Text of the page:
And this is still work in progress. We stand ready to work with Egypt and the United States to translate these ideas into concrete steps that might be taken in the future in order to affect such an outcome.

POWELL: Let me say that I welcome what the minister just said. And part of the reason for my swing through the area, speaking with the Egyptians, the Moroccans, the Saudis and now the Jordanians, was to generate that kind of interest and energy and new ideas that would further our efforts.

QUESTION: Sharon made it very clear that he is not going to stop the recent attack until he concludes his mission. Do you have U.S. political will to make Sharon to stop such (UNINTELLIGIBLE) aggression right now against the civilians and daily killing of the innocent Palestinians?

POWELL: I think the president has made his position clear: He wants the incursion stopped. He has noted some progress, but he wants to see more progress. And this is what I'll be discussing with Prime Minister Sharon in the morning.

QUESTION: A question for Mr. Minister: Secretary Powell several times, over the last week, has said that if a cease-fire is in place and this political track begins, he would expect Arab governments, including Jordan, to call for an end to the violence, he said, on the Arab street.

Given the anger that your country confronts, do you see that politically possible for Jordan?

AL-MUASHER: I think everybody has to do its part, and the way to do this is for us jointly to come up with, again, the sort of plan that I talked about, a detailed and timeline plan that would give people hope that, indeed, there is an end to this and there is a credible alternative to the path that some are advocating today.

Only if we can do that, we feel, will we have a reasonable chance of getting out of the present situation and engage in a political process that would end in a reasonable timeframe. And I think this is the kind of effort that we all agree on and the kind of effort that we intend to engage in in the future.

QUESTION: But would you call for an end to the violence?

AL-MUASHER: Within the context of an agreed plan, a detailed -- absolutely. Everybody has to do its part.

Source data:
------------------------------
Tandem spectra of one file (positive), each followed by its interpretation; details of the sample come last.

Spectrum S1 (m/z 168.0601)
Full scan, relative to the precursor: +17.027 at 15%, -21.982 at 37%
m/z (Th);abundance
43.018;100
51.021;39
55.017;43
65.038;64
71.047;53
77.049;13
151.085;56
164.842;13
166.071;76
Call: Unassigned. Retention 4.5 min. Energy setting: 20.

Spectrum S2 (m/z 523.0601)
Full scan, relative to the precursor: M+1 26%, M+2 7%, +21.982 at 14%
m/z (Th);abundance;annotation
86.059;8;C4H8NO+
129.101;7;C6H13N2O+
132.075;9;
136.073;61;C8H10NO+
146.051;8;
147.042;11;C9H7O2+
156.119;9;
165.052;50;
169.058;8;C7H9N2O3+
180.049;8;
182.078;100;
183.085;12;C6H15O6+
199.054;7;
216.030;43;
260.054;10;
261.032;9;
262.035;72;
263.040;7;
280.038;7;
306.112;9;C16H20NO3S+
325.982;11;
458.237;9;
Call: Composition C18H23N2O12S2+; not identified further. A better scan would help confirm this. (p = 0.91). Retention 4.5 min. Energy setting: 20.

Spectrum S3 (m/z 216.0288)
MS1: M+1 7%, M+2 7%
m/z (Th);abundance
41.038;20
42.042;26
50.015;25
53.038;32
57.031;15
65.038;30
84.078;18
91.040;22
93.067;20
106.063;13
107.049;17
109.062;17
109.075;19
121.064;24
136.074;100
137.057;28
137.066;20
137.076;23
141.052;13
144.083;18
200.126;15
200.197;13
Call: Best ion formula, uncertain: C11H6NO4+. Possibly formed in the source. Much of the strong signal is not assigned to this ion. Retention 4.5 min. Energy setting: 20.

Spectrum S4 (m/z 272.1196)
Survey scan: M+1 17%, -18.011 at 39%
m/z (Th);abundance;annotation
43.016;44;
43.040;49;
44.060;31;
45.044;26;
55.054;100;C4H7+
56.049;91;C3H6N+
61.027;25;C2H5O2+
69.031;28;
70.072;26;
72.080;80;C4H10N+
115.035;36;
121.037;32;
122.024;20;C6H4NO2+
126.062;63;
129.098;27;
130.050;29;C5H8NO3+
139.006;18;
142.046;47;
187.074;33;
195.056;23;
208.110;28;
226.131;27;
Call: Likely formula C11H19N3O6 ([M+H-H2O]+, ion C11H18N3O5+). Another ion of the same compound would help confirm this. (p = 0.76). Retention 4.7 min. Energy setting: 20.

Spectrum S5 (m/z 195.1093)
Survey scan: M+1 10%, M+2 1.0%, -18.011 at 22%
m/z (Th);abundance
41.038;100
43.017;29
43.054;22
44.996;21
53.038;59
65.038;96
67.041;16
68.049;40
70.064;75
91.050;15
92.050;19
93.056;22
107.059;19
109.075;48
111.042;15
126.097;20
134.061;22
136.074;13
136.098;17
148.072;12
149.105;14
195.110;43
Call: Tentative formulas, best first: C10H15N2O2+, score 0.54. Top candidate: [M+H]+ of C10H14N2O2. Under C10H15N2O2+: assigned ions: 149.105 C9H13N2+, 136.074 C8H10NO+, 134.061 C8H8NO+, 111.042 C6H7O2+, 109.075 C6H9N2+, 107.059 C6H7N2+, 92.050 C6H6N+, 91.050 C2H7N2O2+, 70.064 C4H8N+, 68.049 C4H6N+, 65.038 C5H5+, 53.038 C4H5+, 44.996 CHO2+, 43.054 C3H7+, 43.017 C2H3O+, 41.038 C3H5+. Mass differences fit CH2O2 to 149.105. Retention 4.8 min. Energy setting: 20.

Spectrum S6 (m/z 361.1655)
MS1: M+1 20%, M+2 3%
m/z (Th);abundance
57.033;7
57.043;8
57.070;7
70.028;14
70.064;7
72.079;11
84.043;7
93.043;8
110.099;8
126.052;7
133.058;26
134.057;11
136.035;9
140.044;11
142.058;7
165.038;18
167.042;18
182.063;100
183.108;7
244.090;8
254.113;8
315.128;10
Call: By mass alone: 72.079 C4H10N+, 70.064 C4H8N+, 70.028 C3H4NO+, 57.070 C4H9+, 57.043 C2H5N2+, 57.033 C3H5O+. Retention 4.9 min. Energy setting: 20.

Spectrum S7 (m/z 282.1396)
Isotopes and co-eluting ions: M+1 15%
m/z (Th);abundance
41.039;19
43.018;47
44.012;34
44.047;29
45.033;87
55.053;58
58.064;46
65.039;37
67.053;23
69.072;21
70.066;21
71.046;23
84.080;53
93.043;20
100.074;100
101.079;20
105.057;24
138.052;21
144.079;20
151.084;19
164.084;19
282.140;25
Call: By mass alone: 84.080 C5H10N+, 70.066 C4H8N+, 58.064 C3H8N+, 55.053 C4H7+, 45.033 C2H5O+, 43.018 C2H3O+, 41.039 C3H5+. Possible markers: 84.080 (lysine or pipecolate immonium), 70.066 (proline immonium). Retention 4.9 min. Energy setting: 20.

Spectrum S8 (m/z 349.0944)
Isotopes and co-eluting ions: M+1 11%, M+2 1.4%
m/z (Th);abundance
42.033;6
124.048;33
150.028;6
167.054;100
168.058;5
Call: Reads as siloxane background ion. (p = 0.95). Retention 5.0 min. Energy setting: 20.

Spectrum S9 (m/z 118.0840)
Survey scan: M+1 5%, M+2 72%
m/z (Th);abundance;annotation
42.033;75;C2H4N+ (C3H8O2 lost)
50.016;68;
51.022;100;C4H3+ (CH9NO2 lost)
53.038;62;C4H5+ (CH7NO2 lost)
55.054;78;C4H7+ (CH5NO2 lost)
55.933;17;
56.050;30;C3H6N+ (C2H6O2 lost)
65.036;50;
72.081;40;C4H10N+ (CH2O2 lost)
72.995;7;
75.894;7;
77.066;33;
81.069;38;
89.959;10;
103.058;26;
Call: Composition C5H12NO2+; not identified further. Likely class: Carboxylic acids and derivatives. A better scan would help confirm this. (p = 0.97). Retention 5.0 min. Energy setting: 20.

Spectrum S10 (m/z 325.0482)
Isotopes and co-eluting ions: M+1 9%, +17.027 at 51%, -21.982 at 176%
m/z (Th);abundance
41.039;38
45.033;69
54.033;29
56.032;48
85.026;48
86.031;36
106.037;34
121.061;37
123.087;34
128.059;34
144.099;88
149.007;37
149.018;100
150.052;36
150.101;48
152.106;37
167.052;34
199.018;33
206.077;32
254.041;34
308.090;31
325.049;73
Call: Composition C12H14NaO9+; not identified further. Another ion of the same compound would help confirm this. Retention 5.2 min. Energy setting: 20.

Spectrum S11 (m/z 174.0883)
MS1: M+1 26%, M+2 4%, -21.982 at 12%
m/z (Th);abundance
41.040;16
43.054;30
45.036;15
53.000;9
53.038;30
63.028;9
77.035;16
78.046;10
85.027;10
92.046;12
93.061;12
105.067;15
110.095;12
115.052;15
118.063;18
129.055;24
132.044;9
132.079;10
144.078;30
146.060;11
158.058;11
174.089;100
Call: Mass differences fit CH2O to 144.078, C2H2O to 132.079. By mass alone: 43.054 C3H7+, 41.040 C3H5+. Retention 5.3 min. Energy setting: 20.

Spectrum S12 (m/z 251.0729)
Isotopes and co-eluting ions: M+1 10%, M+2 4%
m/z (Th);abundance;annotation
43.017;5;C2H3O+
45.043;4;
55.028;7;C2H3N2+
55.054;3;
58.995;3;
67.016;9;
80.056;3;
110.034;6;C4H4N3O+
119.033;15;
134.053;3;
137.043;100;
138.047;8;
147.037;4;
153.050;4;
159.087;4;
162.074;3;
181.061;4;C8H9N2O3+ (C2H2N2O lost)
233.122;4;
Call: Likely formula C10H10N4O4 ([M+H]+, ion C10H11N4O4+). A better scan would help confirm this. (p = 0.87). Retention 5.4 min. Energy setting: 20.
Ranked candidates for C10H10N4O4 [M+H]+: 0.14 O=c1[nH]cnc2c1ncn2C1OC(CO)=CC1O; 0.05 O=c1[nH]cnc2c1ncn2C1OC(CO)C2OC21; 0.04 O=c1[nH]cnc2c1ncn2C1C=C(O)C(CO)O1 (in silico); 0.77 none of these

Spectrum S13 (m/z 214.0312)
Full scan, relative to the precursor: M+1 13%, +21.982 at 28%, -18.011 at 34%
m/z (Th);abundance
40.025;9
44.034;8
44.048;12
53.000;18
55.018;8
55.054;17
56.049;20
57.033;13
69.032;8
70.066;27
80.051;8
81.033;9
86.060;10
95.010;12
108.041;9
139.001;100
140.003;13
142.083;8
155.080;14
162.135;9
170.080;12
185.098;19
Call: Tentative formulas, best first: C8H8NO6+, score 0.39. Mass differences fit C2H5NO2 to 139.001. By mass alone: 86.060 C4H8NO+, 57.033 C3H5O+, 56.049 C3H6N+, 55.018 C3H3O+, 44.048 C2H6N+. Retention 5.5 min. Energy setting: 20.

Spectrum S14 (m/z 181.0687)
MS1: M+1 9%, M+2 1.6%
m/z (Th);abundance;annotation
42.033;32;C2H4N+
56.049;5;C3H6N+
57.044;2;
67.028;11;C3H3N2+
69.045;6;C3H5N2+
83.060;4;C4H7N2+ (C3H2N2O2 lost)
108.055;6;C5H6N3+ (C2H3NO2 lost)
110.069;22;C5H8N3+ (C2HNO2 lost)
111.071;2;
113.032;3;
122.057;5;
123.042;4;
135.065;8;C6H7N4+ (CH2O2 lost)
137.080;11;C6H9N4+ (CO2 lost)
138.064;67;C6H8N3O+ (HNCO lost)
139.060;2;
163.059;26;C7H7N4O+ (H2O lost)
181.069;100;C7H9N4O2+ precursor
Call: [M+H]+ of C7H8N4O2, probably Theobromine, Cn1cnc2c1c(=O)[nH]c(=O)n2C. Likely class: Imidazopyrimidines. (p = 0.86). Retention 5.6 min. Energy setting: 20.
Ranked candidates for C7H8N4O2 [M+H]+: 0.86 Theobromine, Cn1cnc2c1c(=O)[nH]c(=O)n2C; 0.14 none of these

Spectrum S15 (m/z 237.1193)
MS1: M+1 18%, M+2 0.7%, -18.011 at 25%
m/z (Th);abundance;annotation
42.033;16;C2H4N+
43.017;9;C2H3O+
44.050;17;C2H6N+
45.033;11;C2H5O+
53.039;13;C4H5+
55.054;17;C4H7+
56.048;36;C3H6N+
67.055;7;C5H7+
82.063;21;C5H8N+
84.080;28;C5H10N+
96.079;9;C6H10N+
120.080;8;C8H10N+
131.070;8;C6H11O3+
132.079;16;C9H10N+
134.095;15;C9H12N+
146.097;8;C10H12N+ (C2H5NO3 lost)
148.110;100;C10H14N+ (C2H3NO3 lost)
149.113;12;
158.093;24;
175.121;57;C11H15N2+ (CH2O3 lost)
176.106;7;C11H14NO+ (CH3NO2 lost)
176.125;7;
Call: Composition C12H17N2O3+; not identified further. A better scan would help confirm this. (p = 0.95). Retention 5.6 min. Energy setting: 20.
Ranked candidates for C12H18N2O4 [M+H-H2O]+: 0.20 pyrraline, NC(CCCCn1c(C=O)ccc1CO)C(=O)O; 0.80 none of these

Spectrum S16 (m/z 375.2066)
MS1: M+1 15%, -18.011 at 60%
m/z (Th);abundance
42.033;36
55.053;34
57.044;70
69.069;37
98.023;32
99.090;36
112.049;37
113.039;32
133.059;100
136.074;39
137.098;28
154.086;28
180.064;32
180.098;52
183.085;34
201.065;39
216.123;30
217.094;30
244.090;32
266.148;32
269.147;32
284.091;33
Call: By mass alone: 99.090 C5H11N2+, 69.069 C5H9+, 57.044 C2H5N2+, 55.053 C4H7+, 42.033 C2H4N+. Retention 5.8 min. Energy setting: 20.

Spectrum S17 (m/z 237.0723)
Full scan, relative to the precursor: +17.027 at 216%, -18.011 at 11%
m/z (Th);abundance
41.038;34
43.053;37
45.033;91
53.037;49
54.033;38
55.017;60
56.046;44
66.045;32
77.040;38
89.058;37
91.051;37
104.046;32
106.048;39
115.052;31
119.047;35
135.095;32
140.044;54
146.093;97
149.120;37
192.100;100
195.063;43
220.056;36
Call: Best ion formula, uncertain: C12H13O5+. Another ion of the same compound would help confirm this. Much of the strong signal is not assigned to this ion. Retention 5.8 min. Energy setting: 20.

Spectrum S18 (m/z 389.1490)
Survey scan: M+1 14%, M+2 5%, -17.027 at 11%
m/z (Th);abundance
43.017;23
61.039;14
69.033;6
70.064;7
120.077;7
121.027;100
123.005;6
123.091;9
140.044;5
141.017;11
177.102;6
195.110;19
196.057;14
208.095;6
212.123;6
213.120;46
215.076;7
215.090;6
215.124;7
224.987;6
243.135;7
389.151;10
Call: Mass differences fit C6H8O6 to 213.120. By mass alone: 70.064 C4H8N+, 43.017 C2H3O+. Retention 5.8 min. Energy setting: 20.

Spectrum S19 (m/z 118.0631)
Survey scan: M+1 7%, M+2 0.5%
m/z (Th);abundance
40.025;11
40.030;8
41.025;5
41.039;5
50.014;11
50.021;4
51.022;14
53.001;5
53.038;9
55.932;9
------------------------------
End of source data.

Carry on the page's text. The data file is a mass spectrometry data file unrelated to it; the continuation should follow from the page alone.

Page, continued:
POWELL: Thank you. QUESTION: Why have you stopped using the word "immediate" or "now," when you're calling for Israeli...

POWELL: The president said now, the president said immediate.

BILL HEMMER, CNN ANCHOR: Trying to listen to the very end of that comment as Colin Powell walked out the room. Andrea Koppel of CNN directing that question to the secretary of state, why he is not using the word "immediately" anymore. In a couple public appearances throughout the day today, it has been thought that the White House yesterday, told directly by Ariel Sharon, in essence, to back off or back away the pressure. Publicly to tell Israel to stop its current military activity.

Colin Powell in that briefing there did not use the word withdraw "immediately." He only said that the president right now hopes that the incursions stop, and that the withdrawals continue. As Colin Powell makes his way across the tarmac at Amman's airport, he will climb onboard that plane, make about a 25-minute flight to Tel Aviv.

Later tonight he will be here in Jerusalem. But what's interesting to note about Colin Powell's statement right there is that the U.S., he says, hopes the withdrawals do continue on the Israeli side. Now, about 24 hours ago the Israeli army has said here that about two dozen towns, about 24 towns, withdrawals had begun.

But as they said that, there were two other towns -- one near Ramallah, university town, another one near Hebron. Apparently two fresh incursions did commence. We're told there's not much military activity taking place in those two towns.

Nonetheless, though, it seems to be at least a mixed signal right now, in terms of military strategy, on behalf of the Israelis. Yesterday Ariel Sharon, on a visit to soldiers in Jenin, said that the current goals of the operation have not been met. They have not been satisfied. And therefore, the military operation will continue until those goals are met.

Colin Powell will be here and it's going to be a rather interesting picture, to have the secretary of state on the ground in Jerusalem, in talks and discussions with Ariel Sharon, the prime minister of Israel, while that military activity does continue.

President Bush has made no bones about it. Over the past week he has said numerous times that he wants the Israeli military to get out. As Colin Powell leaves the frame, from Amman again to Tel Aviv at Ben Gurion international airport, he should arrive sometime right about 10:00 local time. That's a bit more than 30 minutes from now.

And then later tonight to Jerusalem. You heard him mention his meeting with Ariel Sharon, tomorrow in Jerusalem. That meeting right now on the schedule for 3 hours in length. And Colin Powell -- they have a history. They talk quite often, he says. And indeed they'll be talking once again tomorrow. On Saturday, Yasser Arafat at his compound in Ramallah.




Back to the top